Home  »  Wilhelm Tell  »  Act III

Friedrich von Schiller (1759–1805). Wilhelm Tell.
The Harvard Classics. 1909–14.


Scene I

Court before TELL’S house. TELL with an axe. HEDWIG engaged in her domestic duties. WALTER and WILLIAM in the background, playing with a little cross-bow.

(WALTER sings)

With his cross-bow, and his quiver,

The huntsman speeds his way,

Over mountain, dale and river,

At the dawning of the day.

As the eagle, on wild pinion,

Is the king in realms of air,

So the hunter claims dominion

Over crag and forest lair.

Far as ever bow can carry,

Thro’ the trackless airy space,

All he sees he makes his quarry,

Soaring bird and beast of chase.

Will.(runs forward). My string has snapped! Oh, father, mend it, do!

Tell.Not I; a true-born archer helps himself.[Boys retire.

Hedw.The boys begin to use the bow betimes.

Tell.’Tis early practice only makes the master.

Hedw.Ah! Would to heaven they never learned the art!

Tell.But they shall learn it, wife, in all its points.

Whoe’er would carve an independent way

Through life, must learn to ward or plant a blow.

Hedw.Alas, alas! and they will never rest

Contentedly at home.

Tell.No more can I!

I was not framed by nature for a shepherd.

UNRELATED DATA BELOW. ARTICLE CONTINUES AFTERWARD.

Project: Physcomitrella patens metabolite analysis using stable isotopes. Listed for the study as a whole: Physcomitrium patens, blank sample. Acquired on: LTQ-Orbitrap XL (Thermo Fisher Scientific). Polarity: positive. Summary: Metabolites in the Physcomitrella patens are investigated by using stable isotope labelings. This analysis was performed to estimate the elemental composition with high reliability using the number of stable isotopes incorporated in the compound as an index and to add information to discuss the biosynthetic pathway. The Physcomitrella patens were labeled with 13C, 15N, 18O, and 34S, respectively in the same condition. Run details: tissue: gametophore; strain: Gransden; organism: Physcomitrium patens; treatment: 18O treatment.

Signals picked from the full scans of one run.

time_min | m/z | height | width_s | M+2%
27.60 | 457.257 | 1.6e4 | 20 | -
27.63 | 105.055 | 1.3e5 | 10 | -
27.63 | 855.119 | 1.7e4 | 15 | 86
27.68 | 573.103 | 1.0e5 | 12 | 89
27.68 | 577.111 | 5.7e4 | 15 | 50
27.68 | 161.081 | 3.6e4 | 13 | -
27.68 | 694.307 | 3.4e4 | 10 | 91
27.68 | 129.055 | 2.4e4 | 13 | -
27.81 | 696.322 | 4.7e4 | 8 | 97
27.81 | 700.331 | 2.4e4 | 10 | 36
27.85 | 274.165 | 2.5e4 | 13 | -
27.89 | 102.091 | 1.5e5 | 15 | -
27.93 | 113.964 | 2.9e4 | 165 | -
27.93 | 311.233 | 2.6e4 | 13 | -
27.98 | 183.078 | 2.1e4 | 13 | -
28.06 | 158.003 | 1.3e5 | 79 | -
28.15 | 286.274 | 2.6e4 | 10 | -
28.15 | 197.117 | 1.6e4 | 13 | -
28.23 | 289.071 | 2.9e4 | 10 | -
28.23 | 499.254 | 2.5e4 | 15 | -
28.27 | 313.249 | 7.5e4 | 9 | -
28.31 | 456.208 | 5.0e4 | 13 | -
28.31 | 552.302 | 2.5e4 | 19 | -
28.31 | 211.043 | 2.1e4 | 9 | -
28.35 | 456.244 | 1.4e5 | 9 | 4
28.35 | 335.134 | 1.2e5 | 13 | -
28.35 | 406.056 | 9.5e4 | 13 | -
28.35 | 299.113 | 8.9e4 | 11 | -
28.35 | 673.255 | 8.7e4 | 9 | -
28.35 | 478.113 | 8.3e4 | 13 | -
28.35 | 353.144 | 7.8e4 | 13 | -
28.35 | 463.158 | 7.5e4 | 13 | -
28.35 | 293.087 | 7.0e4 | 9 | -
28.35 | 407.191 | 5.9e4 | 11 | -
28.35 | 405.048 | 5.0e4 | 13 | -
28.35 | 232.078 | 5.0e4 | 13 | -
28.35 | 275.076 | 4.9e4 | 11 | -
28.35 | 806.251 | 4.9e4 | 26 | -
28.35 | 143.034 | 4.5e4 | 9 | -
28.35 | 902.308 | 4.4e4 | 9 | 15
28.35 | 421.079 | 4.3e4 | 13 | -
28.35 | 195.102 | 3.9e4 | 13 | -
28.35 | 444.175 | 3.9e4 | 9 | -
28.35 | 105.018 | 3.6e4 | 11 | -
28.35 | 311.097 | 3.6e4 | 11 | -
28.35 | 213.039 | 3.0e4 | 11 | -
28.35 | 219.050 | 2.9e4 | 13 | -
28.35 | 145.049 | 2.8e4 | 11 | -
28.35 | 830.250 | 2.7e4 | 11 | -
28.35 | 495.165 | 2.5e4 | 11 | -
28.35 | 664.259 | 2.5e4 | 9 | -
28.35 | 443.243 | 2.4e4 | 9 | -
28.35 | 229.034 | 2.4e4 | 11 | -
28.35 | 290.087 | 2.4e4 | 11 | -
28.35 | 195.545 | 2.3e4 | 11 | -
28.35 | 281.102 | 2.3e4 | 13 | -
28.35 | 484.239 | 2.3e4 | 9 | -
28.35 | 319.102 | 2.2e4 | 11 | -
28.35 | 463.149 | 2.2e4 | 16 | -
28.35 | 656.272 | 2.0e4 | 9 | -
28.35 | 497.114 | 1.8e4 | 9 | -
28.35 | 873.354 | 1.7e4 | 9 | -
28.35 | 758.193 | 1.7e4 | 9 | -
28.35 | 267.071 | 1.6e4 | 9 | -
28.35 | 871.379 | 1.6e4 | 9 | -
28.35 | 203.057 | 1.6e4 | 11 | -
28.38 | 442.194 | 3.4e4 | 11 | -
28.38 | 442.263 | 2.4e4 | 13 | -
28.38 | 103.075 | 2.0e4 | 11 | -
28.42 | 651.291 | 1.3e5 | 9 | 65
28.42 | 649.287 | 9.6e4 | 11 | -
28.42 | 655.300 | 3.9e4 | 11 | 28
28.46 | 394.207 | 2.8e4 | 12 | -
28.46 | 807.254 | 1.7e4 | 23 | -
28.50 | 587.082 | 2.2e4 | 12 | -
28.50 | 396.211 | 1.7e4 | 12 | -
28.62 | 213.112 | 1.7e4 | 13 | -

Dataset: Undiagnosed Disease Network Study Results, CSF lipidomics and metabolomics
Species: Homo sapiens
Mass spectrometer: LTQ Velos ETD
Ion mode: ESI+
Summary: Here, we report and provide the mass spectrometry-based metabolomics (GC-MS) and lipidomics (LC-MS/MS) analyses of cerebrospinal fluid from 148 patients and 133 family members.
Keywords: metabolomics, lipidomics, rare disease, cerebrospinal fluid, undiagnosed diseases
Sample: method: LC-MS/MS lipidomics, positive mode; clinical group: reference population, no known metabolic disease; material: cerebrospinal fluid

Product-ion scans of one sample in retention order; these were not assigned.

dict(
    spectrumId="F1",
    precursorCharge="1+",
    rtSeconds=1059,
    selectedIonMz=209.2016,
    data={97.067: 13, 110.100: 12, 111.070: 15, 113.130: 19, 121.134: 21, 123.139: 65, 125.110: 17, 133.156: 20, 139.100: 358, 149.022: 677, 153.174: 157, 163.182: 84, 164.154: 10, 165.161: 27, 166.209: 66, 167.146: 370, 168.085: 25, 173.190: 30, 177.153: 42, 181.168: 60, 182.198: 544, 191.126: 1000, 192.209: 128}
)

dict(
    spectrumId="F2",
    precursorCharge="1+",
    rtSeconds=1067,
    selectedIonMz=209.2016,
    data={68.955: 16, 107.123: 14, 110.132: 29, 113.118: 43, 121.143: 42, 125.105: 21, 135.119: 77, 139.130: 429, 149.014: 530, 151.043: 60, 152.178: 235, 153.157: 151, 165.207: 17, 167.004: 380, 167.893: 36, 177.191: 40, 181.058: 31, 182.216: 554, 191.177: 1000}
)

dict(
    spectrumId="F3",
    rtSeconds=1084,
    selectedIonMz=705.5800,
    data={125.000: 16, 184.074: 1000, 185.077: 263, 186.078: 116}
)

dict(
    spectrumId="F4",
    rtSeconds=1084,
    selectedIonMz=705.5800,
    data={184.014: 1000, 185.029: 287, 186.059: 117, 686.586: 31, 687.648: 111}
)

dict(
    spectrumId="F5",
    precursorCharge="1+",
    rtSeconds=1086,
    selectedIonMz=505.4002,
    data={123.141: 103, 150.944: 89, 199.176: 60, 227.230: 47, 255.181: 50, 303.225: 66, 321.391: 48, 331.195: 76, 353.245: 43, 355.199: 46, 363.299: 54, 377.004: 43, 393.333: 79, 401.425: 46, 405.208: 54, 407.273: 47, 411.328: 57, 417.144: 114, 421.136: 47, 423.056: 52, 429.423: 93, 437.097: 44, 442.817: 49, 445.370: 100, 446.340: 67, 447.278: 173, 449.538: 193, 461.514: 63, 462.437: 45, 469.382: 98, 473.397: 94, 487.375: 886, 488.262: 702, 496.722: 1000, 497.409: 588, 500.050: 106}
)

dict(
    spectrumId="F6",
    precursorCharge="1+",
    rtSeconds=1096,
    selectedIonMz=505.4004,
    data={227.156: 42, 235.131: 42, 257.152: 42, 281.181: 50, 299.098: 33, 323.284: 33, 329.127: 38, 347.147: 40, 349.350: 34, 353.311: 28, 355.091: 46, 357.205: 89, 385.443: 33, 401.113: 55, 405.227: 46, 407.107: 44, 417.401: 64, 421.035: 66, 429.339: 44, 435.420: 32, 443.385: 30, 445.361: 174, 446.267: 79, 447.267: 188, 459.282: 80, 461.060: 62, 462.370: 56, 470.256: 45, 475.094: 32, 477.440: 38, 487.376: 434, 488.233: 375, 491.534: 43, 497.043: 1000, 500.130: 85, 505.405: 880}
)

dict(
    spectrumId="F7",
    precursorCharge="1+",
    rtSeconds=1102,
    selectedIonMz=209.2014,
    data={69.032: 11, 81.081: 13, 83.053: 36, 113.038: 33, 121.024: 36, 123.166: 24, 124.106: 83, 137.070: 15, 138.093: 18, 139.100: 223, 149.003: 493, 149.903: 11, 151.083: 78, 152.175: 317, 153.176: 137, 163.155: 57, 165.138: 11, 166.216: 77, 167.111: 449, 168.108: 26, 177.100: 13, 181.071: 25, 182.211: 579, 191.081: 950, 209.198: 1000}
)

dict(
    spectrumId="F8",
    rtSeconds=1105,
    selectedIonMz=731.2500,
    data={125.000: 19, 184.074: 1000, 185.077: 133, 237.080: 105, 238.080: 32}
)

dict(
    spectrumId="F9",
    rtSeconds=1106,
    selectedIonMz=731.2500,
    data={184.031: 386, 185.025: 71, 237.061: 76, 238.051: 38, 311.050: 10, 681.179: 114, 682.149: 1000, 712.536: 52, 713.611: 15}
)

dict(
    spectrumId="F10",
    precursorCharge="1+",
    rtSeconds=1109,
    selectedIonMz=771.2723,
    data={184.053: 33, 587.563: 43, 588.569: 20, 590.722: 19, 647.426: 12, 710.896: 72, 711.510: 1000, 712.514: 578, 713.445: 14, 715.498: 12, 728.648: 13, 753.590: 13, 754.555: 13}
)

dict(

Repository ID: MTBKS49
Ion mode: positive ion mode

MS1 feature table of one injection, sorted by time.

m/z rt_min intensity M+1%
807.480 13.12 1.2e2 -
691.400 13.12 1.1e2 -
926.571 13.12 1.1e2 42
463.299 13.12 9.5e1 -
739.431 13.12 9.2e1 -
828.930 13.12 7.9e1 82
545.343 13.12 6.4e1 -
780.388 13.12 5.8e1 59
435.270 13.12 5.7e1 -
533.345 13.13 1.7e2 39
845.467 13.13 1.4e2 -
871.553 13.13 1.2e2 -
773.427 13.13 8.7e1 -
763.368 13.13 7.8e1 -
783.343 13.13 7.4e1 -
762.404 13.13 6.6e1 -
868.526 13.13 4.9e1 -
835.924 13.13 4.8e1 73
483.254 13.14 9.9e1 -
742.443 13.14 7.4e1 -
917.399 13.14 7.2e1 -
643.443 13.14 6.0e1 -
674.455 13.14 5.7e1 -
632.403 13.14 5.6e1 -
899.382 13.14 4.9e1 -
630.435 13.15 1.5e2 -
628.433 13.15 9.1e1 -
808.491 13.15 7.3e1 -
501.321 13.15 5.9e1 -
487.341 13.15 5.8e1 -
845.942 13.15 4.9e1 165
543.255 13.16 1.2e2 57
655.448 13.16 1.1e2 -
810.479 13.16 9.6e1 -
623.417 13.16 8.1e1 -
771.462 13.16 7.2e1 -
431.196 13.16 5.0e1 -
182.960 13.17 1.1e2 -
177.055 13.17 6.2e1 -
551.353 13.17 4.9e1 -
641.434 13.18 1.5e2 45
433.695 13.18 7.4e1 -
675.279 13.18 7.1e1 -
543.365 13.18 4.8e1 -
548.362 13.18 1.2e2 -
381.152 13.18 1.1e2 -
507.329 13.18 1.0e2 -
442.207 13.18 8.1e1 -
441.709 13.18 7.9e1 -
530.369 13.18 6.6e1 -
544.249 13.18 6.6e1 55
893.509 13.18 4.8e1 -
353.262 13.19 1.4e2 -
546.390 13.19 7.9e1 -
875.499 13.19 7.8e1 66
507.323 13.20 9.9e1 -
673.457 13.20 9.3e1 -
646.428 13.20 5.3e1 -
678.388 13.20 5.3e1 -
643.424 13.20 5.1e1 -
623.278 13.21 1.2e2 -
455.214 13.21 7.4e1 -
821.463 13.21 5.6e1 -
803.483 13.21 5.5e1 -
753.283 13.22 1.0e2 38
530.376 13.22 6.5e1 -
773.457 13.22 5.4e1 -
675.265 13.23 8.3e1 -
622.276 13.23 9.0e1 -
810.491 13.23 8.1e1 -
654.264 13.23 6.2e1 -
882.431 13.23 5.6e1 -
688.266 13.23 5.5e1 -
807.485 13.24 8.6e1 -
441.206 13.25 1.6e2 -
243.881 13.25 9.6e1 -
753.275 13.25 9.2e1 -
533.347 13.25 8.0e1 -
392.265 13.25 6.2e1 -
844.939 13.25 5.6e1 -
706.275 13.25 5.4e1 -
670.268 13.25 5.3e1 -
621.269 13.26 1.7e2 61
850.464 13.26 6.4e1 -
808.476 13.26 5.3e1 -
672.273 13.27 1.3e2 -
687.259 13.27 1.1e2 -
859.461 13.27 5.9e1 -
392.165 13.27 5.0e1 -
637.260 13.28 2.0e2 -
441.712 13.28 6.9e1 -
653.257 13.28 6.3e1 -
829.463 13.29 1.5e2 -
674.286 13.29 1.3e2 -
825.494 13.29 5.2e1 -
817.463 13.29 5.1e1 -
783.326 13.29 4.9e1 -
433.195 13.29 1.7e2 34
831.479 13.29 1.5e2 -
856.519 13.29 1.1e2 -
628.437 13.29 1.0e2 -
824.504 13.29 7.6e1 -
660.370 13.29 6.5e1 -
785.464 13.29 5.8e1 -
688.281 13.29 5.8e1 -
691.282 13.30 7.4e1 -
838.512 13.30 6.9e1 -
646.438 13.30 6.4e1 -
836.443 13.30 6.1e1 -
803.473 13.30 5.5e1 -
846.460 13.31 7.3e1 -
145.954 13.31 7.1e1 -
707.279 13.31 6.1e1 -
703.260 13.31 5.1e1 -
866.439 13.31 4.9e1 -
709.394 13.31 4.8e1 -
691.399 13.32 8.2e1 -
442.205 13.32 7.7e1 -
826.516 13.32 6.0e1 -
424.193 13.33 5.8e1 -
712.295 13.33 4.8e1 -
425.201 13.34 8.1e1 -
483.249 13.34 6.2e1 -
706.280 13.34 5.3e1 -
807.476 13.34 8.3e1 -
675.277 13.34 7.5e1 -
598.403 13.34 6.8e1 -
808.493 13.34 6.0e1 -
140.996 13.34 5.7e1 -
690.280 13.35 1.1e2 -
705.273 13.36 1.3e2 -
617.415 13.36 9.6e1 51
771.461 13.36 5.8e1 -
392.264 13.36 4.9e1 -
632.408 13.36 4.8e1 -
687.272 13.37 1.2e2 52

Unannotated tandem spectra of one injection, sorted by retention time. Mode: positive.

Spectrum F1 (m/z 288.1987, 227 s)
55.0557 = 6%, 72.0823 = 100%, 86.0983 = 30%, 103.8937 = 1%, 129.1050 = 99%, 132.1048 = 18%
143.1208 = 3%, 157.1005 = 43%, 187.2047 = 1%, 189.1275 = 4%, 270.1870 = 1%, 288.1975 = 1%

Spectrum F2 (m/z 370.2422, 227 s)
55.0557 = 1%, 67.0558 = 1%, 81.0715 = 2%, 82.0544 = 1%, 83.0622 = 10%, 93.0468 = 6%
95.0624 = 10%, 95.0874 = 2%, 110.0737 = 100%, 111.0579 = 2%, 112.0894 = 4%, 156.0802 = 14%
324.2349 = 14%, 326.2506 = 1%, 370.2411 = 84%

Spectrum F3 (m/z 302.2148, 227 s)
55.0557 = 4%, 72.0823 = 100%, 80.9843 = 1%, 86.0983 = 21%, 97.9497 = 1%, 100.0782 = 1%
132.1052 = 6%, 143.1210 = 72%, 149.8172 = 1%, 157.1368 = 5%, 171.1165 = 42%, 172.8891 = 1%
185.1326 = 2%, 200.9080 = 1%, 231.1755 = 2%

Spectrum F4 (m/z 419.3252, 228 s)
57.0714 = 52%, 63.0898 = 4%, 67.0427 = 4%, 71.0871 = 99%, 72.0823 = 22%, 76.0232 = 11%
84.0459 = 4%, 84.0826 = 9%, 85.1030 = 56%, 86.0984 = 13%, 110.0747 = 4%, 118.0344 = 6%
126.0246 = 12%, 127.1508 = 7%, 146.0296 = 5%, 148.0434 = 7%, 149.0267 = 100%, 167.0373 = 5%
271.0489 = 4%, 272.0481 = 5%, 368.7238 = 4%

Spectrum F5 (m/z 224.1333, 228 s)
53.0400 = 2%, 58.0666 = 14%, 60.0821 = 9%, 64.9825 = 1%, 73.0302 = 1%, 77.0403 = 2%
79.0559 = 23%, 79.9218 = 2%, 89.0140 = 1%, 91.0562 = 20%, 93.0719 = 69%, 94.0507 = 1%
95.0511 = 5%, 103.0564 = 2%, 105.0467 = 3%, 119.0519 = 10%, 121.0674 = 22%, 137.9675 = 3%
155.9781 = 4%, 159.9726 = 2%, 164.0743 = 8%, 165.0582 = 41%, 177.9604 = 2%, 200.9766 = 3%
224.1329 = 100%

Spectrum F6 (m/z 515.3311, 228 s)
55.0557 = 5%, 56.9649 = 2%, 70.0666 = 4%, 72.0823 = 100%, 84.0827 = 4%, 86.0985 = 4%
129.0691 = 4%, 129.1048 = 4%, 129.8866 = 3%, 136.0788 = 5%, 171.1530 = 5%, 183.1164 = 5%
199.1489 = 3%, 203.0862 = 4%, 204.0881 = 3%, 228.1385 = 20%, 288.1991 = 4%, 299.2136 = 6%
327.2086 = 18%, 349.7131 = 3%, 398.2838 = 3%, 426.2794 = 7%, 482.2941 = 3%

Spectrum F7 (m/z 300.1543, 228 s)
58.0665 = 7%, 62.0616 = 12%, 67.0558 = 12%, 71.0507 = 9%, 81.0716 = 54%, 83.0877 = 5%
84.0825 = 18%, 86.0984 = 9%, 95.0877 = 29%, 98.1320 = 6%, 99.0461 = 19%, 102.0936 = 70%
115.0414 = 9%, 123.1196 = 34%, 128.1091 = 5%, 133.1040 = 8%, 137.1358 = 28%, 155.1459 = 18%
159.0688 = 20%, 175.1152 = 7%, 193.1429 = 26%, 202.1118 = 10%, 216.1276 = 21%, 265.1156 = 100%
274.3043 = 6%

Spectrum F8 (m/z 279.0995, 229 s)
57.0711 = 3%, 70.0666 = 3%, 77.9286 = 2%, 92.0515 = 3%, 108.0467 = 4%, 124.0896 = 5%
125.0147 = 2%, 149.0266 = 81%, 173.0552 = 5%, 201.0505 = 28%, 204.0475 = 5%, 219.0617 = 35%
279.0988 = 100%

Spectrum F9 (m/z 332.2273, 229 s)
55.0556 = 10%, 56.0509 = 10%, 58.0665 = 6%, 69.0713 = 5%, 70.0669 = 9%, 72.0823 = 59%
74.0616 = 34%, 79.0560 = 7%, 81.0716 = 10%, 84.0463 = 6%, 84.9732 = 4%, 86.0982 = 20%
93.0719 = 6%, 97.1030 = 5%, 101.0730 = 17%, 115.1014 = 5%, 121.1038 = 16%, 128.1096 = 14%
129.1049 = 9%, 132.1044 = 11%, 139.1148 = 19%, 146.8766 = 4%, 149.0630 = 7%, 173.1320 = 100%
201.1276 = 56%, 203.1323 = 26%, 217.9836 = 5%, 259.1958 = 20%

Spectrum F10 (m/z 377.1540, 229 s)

My restless spirit ever yearns for change;

I only feel the flush and joy of life,

If I can start fresh quarry every day.

Hedw.Heedless the while of all your wife’s alarms,

As she sits watching through long hours at home.

For my soul sinks with terror at the tales

The servants tell about the risks you run,

Whene’er we part, my trembling heart forebodes,

That you will ne’er come back to me again.

I see you on the frozen mountain steeps,

Missing, perchance, your leap from crag to crag.

I see the chamois, with a wild rebound,

Drag you down with him o’er the precipice

I see the avalance close o’er your head,—

The treacherous ice give way, and you sink down

Intombed alive within its hideous gulf.

Ah! in a hundred varying forms does death

Pursue the Alpine huntsman on his course.

That way of life can surely ne’er be blessed,

Where life and limb are perill’d every hour.

Tell.The man that bears a quick and steady eye,

And trusts in God, and his own lusty thews,

Passes, with scarce a scar, through every danger.

The mountain cannot awe the mountain child.[Having finished his work, he lays aside his tools.

And now, methinks, the door will hold awhile,—

Axe in the house oft saves the carpenter.[Takes his cap.

Hedw.Whither away?

Tell.To Altdorf, to your father.

Hedw.You have some dangerous enterprise in view?


Tell.Why think you so?

Hedw.Some scheme’s on foot

Against the governors. There was a Diet

Held on the Rootli—that I know—and you

Are one of the confederacy, I’m sure

Tell.I was not there. Yet will I not hold back,

Whene’er my country calls me to her aid.

Hedw.Wherever danger is, will you be placed.

On you, as ever, will the burden fall.

Tell.Each man shall have the post that fits his powers.

Hedw.You took—ay, ’mid the thickest of the storm—

The man of Unterwald across the lake.